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Break The Fear Of Setu Bandhasana

Yoga | Yoga Poses

While many backbends are challenging, some invoke a level of fear in yoga students. Setu Bandhasana is the last posture of the Ashtanga Yoga Primary Series and it often falls into the category of the fearful backbends.

While this posture is meant to represent a bridge that is supported with the power of the pelvic floor, many students are hesitant about moving deeply into it out of caution against harming the delicate joints of the neck. I’ve even known students to completely avoid practicing this posture simply out of a mental resistance to placing weight on the head while the spine is in an extended position.

But yoga demands that you go to the places that scare you with a courageous heart, and Setu Bandhasana is the perfect place to test your inner resolution.

Combat Your Fear, Practice Safely

The first step in combatting fear is learning the technical and anatomical directions that make the posture safe to practice. Start off in a reclining position set up for Setu Bandhasana by bending your knees, placing the heels together, and the toes apart. Keep your feet relatively far away from your hips, up to three feet away, depending on the length of your legs. If your feet are not far enough away from your hips, you will not be able to safely enter the posture, so take the time to set this up properly.

Make sure that your feet are flexed, the toes point away and the outer edges of your feet are pressed into the ground. Next, hold onto your outer thighs with both hands and use your elbows to prop your torso up in a gentle spinal extension—curling the head under, and resting the top of the head on the ground. This preparatory posture mirrors the same pattern in the more common backbend known as the Fish Posture, Matsyasana.

Finally, cross your arms over each other on top of your chest, and hold the opposite shoulder with your hands. While it may be tempting to use your hands to lift up, the power of the posture ideally comes from the legs, the back, and the pelvic floor. If you use your hands too much, you will avoid the necessary neuromuscular activation that will one day fully support your body in Setu Bandhasana.

Safety Precautions

For anyone with neck issues, it might be enough simply to stay for five breaths in the preparatory posture. When you are ready to proceed, inhale as you activate your pelvic floor, press in through the outer edges of your feet, send the iliac crests up and forward and allow the hips to elevate. Then as the hips begin to rise upwards, allow the full bridge to be created by rolling through the joints of the whole spine in a extended position.

Lift the sternum up and forward to make space throughout the thoracic spine. Roll through the joints of the cervical spine to continue the extension all the way out through the top of the head. Once you are fully lifted and the legs are straight, point your toes. Keep this movement oriented towards the center line of the body, and do not allow yourself to pivot from side to side. If you are weary of losing your balance, then it is advised to leave the hands on the floor next to you head like training wheels.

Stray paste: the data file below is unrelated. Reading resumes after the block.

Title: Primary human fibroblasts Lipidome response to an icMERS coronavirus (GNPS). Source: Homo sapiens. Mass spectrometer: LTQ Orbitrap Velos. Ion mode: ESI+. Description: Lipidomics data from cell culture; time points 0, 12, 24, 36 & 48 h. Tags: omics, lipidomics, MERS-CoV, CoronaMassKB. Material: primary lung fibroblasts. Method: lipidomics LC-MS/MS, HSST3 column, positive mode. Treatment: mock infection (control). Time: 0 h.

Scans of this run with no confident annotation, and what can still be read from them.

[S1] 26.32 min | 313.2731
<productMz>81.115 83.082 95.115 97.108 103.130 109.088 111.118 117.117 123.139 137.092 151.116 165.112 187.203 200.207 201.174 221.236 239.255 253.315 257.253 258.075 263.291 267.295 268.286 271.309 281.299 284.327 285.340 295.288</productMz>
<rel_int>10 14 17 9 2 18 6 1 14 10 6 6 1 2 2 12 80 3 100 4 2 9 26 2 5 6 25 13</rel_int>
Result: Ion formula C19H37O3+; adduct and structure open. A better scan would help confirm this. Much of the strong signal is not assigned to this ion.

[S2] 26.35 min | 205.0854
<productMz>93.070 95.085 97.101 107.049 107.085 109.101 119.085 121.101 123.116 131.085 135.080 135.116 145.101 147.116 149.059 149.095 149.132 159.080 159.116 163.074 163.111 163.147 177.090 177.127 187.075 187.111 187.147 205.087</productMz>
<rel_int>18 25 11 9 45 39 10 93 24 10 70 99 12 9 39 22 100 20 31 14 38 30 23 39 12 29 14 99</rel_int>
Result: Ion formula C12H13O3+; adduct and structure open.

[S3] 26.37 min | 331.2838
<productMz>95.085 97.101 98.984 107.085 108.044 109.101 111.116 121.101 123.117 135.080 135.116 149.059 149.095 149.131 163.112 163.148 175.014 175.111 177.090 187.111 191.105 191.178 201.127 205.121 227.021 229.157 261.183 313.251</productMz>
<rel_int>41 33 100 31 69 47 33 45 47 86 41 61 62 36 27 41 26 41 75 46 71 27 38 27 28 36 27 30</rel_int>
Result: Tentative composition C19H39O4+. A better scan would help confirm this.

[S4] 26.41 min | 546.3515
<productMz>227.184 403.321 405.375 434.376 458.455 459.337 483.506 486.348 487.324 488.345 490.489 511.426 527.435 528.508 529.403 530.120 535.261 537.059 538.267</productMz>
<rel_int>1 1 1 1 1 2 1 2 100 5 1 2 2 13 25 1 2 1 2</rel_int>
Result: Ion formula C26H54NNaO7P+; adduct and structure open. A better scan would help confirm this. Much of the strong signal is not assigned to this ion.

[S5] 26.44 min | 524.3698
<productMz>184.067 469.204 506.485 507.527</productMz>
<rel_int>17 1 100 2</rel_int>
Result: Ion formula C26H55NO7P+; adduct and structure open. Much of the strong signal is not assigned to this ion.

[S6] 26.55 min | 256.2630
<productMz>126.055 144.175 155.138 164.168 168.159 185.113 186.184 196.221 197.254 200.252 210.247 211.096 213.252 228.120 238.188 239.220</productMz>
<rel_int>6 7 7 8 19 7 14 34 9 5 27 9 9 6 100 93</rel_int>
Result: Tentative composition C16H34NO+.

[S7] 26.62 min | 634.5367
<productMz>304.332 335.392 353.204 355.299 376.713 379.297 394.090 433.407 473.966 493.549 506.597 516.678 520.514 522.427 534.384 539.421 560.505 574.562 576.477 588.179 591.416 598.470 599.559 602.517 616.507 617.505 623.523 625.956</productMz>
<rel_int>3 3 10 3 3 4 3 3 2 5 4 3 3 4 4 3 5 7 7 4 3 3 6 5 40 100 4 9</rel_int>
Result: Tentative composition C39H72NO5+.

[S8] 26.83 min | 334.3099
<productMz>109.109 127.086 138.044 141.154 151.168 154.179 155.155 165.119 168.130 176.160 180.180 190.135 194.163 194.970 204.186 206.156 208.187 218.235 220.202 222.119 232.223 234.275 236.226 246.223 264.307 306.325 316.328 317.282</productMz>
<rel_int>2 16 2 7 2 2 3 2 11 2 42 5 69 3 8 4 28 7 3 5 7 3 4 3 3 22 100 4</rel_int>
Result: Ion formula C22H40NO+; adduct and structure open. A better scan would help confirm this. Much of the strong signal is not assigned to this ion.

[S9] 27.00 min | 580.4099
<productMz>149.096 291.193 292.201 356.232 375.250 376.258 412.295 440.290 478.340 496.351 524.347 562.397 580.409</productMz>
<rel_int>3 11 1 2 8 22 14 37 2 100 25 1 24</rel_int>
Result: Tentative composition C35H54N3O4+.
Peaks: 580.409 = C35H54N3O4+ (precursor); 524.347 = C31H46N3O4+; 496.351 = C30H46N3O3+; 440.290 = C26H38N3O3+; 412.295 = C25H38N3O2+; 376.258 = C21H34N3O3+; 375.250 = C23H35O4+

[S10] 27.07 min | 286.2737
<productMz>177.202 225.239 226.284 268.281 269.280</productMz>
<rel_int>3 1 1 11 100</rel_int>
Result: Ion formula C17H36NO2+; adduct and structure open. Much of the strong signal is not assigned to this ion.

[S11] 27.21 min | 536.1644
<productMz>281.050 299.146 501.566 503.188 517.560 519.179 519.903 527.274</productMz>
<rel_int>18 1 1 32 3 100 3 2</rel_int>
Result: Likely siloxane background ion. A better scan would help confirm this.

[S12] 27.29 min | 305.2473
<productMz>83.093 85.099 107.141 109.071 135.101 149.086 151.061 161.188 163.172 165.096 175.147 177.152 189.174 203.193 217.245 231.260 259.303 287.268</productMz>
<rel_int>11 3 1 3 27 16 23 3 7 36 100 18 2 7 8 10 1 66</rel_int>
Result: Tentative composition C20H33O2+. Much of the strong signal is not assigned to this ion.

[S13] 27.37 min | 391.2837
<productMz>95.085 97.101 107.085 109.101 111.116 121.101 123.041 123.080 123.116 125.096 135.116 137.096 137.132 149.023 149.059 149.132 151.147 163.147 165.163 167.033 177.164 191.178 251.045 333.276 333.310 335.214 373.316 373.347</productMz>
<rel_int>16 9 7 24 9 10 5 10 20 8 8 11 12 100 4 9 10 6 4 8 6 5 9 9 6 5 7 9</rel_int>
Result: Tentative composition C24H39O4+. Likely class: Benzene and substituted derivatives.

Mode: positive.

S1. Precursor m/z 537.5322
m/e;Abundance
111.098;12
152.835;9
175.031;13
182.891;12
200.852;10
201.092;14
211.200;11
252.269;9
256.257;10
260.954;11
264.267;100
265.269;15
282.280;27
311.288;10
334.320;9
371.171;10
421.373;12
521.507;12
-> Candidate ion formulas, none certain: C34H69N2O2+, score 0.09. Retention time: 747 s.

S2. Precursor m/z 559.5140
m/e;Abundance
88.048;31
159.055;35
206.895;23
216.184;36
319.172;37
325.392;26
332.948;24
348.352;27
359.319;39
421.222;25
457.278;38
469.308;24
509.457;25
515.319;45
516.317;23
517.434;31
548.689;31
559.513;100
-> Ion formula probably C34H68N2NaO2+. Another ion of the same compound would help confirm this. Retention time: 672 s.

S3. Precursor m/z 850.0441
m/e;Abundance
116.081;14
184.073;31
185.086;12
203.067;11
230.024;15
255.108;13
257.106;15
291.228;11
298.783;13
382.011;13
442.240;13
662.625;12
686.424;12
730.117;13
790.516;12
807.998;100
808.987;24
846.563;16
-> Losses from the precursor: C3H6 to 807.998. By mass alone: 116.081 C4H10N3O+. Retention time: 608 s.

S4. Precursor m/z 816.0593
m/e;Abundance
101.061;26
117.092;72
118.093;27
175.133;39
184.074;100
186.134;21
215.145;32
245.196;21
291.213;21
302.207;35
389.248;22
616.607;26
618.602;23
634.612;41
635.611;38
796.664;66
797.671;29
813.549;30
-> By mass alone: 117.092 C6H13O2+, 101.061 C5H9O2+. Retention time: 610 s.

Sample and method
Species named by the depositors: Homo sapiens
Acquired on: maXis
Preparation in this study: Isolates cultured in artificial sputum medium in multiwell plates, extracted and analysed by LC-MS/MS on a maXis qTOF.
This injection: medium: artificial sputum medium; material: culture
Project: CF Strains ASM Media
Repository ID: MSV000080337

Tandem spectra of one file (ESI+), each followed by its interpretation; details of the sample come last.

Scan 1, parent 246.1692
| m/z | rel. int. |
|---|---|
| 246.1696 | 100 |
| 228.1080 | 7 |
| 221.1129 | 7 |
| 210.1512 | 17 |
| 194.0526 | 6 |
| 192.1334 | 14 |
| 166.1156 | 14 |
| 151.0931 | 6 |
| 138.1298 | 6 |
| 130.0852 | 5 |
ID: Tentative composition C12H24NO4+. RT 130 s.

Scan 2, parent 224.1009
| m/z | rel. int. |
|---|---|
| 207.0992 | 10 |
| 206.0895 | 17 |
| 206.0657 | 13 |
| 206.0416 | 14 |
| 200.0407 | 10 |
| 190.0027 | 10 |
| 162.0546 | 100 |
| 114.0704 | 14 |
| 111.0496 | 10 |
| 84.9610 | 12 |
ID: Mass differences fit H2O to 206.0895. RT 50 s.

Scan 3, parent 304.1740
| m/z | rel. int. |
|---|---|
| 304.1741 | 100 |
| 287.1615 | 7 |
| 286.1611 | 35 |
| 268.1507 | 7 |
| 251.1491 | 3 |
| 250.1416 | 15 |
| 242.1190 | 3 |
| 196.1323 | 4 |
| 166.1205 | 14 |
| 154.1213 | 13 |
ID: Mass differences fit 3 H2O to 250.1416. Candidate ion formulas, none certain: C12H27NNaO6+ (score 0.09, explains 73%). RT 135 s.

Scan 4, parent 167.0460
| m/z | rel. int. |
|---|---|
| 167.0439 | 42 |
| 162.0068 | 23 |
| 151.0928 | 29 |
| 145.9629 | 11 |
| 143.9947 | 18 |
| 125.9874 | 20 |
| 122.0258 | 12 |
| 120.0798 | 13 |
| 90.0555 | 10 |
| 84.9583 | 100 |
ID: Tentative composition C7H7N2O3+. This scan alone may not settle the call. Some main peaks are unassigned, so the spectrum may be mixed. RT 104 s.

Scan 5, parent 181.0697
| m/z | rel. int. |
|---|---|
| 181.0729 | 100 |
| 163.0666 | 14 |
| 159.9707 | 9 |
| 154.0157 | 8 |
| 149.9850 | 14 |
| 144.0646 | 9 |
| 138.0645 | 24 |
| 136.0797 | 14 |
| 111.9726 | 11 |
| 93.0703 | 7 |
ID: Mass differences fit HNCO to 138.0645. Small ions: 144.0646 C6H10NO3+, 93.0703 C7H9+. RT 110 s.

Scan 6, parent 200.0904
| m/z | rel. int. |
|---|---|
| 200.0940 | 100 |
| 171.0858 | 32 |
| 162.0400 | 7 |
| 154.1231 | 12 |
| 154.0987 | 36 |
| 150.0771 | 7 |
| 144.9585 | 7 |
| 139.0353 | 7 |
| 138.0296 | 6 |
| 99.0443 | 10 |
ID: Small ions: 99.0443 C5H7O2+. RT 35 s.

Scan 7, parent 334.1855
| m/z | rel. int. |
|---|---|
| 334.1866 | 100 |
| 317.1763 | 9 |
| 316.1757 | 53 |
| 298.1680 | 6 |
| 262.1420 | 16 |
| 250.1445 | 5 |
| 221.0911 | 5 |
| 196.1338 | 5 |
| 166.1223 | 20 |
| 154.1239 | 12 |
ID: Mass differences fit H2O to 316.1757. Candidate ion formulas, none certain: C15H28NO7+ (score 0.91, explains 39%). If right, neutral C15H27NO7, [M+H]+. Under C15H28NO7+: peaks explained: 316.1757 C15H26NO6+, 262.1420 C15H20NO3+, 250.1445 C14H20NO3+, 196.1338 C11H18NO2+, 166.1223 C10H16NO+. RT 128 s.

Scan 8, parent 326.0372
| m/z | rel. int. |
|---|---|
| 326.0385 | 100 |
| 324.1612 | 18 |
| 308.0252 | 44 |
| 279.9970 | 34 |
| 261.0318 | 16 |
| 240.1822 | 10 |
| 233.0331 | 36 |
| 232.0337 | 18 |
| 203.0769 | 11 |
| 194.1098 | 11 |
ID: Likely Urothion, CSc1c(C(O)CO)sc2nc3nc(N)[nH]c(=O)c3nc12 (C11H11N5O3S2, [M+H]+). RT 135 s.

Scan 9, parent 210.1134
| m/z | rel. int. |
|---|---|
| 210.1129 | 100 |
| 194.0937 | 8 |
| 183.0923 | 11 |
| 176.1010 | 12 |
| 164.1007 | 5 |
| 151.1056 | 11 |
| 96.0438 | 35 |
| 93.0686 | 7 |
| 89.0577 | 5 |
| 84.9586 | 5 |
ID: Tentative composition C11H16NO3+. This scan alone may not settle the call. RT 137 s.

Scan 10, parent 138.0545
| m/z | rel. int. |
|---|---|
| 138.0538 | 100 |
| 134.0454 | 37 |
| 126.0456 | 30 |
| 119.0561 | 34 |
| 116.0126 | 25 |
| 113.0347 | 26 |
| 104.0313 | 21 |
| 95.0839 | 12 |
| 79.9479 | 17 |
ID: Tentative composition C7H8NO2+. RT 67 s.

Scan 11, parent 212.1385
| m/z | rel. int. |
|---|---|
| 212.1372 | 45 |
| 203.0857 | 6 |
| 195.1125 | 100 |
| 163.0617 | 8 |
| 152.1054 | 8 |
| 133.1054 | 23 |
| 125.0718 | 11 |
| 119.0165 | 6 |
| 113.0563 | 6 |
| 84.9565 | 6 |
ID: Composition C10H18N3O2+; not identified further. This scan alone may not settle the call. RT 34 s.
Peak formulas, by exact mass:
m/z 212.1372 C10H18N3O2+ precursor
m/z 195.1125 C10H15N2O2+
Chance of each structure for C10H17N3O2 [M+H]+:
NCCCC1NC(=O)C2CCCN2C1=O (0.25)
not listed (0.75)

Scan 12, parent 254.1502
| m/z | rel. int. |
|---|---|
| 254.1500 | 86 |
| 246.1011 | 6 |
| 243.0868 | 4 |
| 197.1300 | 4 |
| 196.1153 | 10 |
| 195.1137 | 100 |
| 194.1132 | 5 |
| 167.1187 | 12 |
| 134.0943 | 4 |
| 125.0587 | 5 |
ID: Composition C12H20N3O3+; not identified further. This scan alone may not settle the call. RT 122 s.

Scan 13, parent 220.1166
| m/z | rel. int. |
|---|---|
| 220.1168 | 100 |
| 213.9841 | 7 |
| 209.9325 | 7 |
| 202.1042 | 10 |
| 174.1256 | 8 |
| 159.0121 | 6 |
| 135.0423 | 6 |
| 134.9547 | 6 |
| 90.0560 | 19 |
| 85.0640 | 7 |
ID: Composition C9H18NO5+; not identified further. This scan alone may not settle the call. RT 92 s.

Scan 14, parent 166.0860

If you go for that option, be careful not to do the work of the posture with your hands. After you reach your maximum activation, come down in the same way that you entered the posture. Exhale as you send your hips down and allow the body to fold into the hip joints to return your pelvis to the floor. Once your hips are settled into the ground, exhale again as you settle your whole torso back to the ground and come fully off your spinal extension.

What To Expect

Throughout the movement, there will be sensation in the neck so do not expect to feel zero pressure. The strength gained in the neck from Setu Bandhasana will be tested in more advanced postures, such as standing up and dropping from Urdhva Dhanurasana, Eka Pada Sirsasana and more challenging headstand postures. Slight discomfort in yoga is not something to avoid, however, the joints of the body should never be in pain.

If you feel a sharp or pinching sensation in the joints of the spine, that most likely means that you have pushed too hard into the spinal extension without the support of the pelvic floor. Go back to the preparatory posture and work on alignment and technique. But if you enter the posture with good technique and simply feel an uncomfortable sensation, rest assured that you are doing the inner work of yoga.

Not only are you actually strengthening the neck and back muscles, but you are also strengthening the mind by accepting some necessary discomfort along the road to building true strength by going bravely into the places that scare you.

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